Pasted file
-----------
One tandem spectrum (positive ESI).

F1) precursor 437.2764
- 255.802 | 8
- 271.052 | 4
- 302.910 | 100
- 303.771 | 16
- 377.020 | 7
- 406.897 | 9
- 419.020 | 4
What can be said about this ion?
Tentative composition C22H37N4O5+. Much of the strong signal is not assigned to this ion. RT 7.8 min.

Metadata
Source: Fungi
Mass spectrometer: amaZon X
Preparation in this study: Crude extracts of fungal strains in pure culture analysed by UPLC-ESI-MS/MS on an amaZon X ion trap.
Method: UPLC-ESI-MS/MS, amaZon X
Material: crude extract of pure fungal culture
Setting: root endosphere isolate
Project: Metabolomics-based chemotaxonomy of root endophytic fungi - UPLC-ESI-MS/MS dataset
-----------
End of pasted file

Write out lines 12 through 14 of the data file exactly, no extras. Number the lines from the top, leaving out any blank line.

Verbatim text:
Metadata
Source: Fungi
Mass spectrometer: amaZon X